Seeing a whole hog being broken down is mesmerizing. Last week I was at the National Pork Board’s Pork Summit at the CIA in Napa, watching Stephen Gerike of the Pork Board make it look easy. Within what seemed like a few minutes, with the use of a big saw, sharp knives and a lot of muscle, an actual pig became what we see at the supermarket: chops, shoulders, ribs. And once that pig is destined for center-of-the-plate protein, it’s up to the chef to make the most of it.
Nose-to-tail eating is a big deal lately, and the versatility of the animal was the focus of the summit, which was attended by foodservice operators and chefs from around the country who won recipe contests, food media and some chefs who have built their reputations on the whole hog.
Demonstrations helped attendees get to know chefs better and also provided inspiration for new ideas and techniques. I love Puerto Rican food 4ever, so when I met Jose Enrique of Jose Enrique, San Juan, Puerto Rico, the first thing I asked him about was Pernil, my absolute favorite way to eat pork. He was familiar (of course!), and got a big smile on his face as soon as I mentioned it. During his demo, the whole audience was smiling when they got to try his simply perfect soup with cured shanks, total pork heaven.
Nose-to-tail, ok… but how often do you think of using the blood? Brad Farmerie of New York City’s PUBLIC has. “I always have a freezer full of blood,” he said in a way that I couldn’t help but think of a Brooklyn-based vampire. But when the blood sausage waffle with whipped foie gras came around, I took a bite and liked it!
showed us charcuterie techniques that he uses at Del Dotto Winery, just down the road in St. Helena, where he makes the prettiest jewel-toned and beautifully marbled salumi, coppa and something I’d never tried before: lardo. It’s the white part I’d instinctively eat around. Turns out it’s like butter, but porkier. Melts in your mouth.
Jonathan Waxman shared a recipe that dates back to his late 70s Chez Panisse days, a salsa that would go great with pork. As he literally threw ingredients around the stage like a rockstar, I frantically wrote down his approximate salsa recipe: pineapple, brown sugar, sherry vinegar, saffron and a couple jalapeno and serrano peppers, cooked down in a pan, no puree, nothing, just cook it down.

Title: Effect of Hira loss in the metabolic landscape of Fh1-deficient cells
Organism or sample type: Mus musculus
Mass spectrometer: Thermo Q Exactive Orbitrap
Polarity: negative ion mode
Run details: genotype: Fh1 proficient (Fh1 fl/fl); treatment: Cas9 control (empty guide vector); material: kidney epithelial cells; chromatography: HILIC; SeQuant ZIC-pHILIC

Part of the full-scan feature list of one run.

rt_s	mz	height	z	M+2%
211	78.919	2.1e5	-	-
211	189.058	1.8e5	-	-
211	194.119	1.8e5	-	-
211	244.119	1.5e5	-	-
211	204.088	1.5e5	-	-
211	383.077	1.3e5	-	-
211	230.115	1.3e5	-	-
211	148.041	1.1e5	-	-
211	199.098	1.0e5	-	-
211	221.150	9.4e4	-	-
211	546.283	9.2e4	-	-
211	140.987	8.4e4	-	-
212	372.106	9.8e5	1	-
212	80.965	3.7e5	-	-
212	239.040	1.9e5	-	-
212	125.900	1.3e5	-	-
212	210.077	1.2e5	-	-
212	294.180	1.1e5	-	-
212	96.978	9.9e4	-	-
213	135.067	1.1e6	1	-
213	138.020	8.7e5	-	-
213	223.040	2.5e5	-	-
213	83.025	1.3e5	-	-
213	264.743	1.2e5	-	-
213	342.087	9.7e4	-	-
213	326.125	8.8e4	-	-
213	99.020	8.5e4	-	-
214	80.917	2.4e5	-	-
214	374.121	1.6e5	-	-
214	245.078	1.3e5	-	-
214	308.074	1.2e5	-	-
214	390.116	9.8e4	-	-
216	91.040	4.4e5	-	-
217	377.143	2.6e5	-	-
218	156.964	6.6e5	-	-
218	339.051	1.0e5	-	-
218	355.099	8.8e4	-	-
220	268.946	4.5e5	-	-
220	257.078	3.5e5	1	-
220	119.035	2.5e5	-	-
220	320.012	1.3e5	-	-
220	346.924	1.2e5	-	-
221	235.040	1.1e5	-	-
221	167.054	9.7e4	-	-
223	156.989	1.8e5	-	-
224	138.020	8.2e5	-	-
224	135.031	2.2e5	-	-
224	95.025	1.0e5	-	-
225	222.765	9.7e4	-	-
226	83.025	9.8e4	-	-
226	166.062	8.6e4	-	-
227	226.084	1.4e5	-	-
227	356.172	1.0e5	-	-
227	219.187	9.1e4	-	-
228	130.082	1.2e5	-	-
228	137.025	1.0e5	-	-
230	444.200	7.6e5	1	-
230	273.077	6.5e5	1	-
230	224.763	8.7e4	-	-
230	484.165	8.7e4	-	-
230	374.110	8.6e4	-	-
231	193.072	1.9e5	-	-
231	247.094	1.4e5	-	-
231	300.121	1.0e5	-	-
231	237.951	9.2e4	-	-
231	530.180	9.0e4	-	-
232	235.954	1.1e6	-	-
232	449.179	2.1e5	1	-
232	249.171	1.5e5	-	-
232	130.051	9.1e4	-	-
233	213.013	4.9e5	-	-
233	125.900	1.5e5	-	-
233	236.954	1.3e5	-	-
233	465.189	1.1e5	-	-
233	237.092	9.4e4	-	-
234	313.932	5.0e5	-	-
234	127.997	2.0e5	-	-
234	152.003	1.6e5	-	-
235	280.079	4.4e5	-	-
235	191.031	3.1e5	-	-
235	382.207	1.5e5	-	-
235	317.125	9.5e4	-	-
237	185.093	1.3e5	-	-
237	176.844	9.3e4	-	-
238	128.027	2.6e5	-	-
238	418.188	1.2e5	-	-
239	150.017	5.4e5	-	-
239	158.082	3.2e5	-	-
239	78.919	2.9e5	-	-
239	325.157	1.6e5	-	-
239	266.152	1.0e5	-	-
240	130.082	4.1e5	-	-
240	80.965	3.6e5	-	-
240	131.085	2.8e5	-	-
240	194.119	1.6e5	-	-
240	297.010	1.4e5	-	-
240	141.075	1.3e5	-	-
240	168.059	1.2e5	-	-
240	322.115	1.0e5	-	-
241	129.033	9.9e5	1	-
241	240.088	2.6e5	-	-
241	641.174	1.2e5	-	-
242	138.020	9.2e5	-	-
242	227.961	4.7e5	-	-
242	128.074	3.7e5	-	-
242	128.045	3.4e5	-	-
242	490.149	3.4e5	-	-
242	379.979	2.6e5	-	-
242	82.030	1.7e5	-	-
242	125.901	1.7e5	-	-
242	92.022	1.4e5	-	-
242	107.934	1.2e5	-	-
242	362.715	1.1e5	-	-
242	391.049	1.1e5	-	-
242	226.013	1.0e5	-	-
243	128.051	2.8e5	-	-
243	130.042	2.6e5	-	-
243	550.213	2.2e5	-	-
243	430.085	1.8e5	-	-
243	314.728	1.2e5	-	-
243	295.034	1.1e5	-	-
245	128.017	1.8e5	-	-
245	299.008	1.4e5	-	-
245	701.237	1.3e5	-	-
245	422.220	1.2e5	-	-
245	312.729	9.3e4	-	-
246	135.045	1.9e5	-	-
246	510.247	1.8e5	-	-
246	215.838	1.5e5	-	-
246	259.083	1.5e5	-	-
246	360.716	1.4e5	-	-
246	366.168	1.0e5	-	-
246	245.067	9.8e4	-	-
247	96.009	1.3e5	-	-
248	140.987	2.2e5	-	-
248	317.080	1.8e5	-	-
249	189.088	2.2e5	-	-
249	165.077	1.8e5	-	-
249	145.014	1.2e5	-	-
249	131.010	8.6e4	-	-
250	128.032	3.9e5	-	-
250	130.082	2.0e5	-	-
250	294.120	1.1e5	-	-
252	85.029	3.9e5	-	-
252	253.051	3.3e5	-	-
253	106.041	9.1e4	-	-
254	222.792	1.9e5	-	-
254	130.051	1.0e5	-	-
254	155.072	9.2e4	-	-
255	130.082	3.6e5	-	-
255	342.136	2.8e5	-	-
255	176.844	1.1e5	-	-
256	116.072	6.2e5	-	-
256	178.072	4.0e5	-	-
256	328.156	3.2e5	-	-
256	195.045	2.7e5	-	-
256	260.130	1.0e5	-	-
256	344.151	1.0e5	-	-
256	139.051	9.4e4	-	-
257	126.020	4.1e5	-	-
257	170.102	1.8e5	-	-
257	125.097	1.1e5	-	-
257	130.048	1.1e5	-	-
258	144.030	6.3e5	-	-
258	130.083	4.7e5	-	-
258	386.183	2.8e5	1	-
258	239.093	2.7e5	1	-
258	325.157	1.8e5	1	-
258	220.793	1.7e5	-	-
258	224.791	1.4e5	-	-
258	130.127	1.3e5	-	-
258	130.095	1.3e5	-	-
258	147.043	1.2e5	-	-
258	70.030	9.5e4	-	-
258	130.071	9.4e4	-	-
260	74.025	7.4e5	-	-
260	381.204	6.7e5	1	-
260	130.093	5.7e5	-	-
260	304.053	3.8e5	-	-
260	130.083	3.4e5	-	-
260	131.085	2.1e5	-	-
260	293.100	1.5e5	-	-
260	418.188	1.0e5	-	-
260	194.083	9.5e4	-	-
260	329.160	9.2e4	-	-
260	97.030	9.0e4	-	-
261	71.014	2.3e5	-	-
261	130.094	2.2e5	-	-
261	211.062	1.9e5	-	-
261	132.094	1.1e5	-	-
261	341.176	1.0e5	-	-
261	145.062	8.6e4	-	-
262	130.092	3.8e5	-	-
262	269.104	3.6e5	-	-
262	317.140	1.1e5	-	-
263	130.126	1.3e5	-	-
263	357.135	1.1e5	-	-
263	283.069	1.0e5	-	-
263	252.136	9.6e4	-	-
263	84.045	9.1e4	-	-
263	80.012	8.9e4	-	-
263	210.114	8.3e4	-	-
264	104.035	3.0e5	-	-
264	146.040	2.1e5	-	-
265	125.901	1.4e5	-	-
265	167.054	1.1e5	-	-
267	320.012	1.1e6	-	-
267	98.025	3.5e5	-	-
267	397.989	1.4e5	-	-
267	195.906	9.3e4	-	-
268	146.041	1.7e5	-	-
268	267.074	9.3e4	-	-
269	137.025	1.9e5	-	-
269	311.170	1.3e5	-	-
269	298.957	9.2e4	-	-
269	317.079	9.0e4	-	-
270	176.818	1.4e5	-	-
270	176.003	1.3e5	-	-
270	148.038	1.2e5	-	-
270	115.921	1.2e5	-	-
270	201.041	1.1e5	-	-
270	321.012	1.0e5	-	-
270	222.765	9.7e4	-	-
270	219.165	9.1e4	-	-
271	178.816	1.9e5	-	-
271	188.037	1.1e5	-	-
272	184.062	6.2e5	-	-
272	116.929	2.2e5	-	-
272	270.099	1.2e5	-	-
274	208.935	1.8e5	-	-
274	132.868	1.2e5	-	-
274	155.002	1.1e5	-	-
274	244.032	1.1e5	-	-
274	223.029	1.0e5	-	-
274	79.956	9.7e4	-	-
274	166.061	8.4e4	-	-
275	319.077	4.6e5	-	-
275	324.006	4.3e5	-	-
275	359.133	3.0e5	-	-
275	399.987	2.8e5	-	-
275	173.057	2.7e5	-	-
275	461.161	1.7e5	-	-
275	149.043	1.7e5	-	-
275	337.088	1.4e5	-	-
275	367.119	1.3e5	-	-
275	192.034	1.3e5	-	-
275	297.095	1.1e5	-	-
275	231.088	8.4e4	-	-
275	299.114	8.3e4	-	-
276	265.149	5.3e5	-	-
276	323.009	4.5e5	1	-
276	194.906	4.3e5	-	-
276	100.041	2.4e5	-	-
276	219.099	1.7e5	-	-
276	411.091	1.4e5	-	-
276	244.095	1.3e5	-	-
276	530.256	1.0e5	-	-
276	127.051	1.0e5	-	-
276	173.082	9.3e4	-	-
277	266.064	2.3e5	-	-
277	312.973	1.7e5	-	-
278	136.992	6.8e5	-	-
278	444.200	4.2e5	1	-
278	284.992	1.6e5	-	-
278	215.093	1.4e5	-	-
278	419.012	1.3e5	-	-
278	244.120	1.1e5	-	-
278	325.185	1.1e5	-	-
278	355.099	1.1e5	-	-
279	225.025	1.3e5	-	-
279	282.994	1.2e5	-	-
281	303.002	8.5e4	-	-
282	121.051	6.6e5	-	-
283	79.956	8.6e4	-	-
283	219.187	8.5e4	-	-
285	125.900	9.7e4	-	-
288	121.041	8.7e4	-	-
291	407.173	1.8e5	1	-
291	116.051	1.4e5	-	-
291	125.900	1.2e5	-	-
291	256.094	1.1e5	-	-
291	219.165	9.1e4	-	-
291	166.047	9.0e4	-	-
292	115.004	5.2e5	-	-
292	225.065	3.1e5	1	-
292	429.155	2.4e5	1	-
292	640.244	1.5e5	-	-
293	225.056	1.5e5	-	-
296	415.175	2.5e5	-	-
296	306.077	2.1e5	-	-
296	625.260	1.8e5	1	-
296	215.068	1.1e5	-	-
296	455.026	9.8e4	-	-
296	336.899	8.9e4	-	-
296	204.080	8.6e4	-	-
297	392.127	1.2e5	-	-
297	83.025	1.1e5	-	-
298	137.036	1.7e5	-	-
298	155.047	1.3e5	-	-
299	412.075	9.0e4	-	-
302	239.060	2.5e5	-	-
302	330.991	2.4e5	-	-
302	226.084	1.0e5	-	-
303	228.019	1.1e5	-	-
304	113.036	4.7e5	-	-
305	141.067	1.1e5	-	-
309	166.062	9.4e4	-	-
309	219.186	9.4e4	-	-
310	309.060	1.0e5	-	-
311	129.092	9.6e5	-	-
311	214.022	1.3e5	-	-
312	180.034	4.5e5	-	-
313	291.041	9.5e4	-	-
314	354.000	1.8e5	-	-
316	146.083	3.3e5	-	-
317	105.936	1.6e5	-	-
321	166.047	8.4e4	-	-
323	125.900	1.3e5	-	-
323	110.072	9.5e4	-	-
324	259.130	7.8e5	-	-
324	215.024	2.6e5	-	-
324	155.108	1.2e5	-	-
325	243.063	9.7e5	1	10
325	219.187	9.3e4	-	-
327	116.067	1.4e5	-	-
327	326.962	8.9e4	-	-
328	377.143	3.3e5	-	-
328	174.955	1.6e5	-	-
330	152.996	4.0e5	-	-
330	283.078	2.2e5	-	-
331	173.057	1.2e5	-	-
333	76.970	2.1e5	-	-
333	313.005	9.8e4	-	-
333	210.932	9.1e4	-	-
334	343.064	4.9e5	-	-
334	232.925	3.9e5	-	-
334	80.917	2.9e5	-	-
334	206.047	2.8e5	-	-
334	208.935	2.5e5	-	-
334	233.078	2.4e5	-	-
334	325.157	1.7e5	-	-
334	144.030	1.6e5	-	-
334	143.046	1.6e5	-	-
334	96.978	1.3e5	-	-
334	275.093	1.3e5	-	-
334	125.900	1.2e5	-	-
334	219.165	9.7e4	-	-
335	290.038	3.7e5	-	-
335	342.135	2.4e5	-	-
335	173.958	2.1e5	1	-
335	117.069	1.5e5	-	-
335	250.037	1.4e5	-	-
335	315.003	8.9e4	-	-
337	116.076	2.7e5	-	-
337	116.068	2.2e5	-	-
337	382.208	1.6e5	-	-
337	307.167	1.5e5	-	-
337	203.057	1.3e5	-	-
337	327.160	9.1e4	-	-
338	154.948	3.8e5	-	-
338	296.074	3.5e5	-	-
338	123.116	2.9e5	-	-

When it was time for everyone to cook together in a competition, I was super lucky to be on Tony Incontro’s team. Each team had a half pig and a few hours to come up with and execute some innovative pork dishes. Incontro is super cool in the kitchen. By super cool, I mean, he gave everybody on the team a say in what we were going to cook. And then, heading into the kitchen, he made the work fun and efficient after we had decided on an Italian-themed selection. And I got to actually cook!
A little background: The first time I was ever in this CIA Greystone kitchen a year ago, I had just managed somehow with an injured finger to drive my rental car up from San Francisco where I had a run-in with a (very much alive) Dungeness crab (maybe another blog?) I was so freaked out, I vowed to not even pick up a knife at the CIA. But on my trip to the CIA San Antonio earlier this year, I picked up a knife—and some confidence thanks to a good instructor. So this time around, I was ready, but in a kitchen with chefs who cook every day? I know I can get in the way a lot. It seems like all I hear at times is, “Behind you! Hot behind you! Behind. You!”
So I was trying to stay out of the way, but I was pleasantly surprised the professional chefs on the team were glad to let me do not only prep work but to also work the line! I cryovacked lemon zest, breaded and pan fried some pork scaloppini...Our team made gnocchi and pasta by hand...just amazing how much better gnocchi can be! I was happy as a clam and as always, secretly thankful for my desk job--it is hard work! The professional chefs were feeling fine and just getting warmed up.
All the teams produced some amazing pork dishes. And after all the dishes were plated and photographed, after a long morning in the kitchen, needless to say—we all pigged out!